Late Harvest Riesling
Pacific Rim Sweet Riesling - $12.99
Late Harvest Riesling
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Coffee Cake, Cheesecake, Crepes, Crepes Suzette, Ginger-flavored, Vanilla Ice Cream
Fruits & Nuts
Dessert wine usually means sweet wine. Port, some Sherries, Sauternes, Barsacs, Banyuls, "late harvest" wines, and sweet Rieslings. The Rieslings usually considered dessert wines are Auslese, Beerenauslese and Trockenbeerenauslese. US government regulations on wine naming also include any fortified wine, dry or sweet. Some fortified wines are sweet because the fermentation process is halted by adding alcohol before all the sugars have been converted to alcohol.
Wineries exist in all fifty states, but the most predominant (and best) wine comes from Northern California, Oregon, and Washington State, with New York gaining a foothold in the industry. American wines make up about 75% of all wine sales in the US. The appellation system uses the term AVA (American Viticultural Area) to determine where wines were produced, but grape varieties can be planted anywhere in the country. American wineries generally use varietal labeling, and government regulations require that the variety on the label must make up at least 75% of the blend (in Oregon it’s 90%). The words reserve, special selection, private reserve, classic, and so on have no legal definition in the US. Some wineries use these terms to indicate their better wines; others use the words as a marketing tool to move lower quality wines off the shelf.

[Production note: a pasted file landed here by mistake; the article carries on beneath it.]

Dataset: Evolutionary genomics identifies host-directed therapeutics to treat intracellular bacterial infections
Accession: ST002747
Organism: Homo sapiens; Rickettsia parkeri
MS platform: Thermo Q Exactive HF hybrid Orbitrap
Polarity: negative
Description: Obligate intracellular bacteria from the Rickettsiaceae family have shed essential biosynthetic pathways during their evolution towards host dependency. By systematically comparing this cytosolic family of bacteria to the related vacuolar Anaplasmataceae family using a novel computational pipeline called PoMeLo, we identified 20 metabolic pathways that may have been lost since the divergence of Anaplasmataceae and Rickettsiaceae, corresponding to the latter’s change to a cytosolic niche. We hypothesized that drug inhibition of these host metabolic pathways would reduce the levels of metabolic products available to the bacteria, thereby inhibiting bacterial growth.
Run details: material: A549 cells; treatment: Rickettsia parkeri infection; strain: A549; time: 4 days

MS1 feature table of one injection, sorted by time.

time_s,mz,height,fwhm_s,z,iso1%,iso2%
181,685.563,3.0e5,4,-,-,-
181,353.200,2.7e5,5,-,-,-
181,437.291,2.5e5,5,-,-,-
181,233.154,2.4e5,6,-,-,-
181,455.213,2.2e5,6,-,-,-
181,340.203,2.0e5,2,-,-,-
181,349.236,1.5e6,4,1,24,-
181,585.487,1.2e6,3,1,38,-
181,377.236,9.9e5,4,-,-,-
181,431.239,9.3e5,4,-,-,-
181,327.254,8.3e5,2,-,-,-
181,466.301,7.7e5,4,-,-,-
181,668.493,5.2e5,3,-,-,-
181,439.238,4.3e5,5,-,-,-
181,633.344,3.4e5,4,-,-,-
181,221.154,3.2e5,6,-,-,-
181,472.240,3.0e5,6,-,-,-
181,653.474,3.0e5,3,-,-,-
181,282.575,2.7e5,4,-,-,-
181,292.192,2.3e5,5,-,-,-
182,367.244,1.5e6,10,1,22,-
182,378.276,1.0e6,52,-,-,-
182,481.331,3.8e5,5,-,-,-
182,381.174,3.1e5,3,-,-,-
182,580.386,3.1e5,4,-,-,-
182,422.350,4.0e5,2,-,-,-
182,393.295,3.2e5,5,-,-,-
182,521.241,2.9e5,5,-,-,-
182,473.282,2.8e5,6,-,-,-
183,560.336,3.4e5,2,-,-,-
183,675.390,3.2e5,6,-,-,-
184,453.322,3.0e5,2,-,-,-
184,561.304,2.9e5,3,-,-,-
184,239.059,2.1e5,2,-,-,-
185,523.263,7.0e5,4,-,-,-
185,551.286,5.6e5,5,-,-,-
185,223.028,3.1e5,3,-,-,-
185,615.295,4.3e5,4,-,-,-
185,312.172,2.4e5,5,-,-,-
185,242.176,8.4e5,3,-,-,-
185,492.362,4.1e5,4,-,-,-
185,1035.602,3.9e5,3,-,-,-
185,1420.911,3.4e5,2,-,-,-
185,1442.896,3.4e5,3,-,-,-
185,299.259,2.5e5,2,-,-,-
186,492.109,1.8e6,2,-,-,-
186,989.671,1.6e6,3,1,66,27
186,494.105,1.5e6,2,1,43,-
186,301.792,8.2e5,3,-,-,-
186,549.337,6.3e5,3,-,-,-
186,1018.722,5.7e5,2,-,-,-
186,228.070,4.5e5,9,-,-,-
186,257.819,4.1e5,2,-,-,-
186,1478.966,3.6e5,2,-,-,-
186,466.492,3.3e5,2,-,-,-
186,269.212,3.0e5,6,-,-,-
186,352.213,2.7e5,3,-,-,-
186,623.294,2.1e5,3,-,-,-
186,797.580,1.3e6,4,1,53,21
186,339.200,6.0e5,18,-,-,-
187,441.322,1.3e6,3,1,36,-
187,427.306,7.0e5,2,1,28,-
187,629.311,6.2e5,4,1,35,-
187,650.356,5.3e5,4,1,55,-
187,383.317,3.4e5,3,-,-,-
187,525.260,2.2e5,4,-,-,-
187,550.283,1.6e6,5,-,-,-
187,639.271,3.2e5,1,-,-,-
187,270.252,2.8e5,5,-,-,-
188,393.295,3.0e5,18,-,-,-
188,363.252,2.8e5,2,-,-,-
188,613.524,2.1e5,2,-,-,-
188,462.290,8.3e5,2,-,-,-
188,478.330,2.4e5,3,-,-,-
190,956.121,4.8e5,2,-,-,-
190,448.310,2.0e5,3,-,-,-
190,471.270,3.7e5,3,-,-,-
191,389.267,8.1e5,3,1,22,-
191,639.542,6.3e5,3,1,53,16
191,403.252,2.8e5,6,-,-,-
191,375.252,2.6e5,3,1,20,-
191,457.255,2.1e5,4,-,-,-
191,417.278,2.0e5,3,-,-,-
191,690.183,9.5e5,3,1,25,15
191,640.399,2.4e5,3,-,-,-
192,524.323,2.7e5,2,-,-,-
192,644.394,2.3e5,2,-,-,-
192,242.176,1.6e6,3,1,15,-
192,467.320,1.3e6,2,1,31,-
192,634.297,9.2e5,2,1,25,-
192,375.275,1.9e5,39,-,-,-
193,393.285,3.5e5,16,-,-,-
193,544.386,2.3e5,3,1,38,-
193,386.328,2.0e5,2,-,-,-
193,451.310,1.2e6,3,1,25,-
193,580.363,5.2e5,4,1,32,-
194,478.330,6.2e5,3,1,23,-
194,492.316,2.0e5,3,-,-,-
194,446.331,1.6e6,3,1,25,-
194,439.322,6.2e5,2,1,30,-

Most of the wineries in this state are located east of the Cascade Range, where the climate is desert-like, with hot days and cool nights. The irrigated vineyards produce high yield, but the flavor is nevertheless very good. Traditionally Rieslings have been the most successful here, but currently Sauvignon Blanc and Chenin Blanc are doing well. Chardonnay is successfully fermented in new oak barrels, yielding distinctively crisp and delicate flavors, like fresh apples. Washington Merlot, with its cherry flavors and aroma, tends to be more full-bodied, moderately tannic and slightly higher in alcohol than its Bordeaux cousins and higher in acidity than those from California. Acreage for the Syrah grape has increased substantially in the past few years, and in Washington it turns into big, dark, intensely concentrated wines with aromas and flavors of blackberries, black currants, roasted coffee and leather. A little-known German grape, Lemberger, does very well here. It produces a fruity but dry red wine in the Beaujolais or Dolcetto style.
The Columbia Valley American Viticultural Area (AVA) is the largest in the state of Washington. It includes the Yakima Valley, Red Mountain, Walla Walla, and Horse Heaven Hill AVAs within its boundaries.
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Pacific Rim Sweet Riesling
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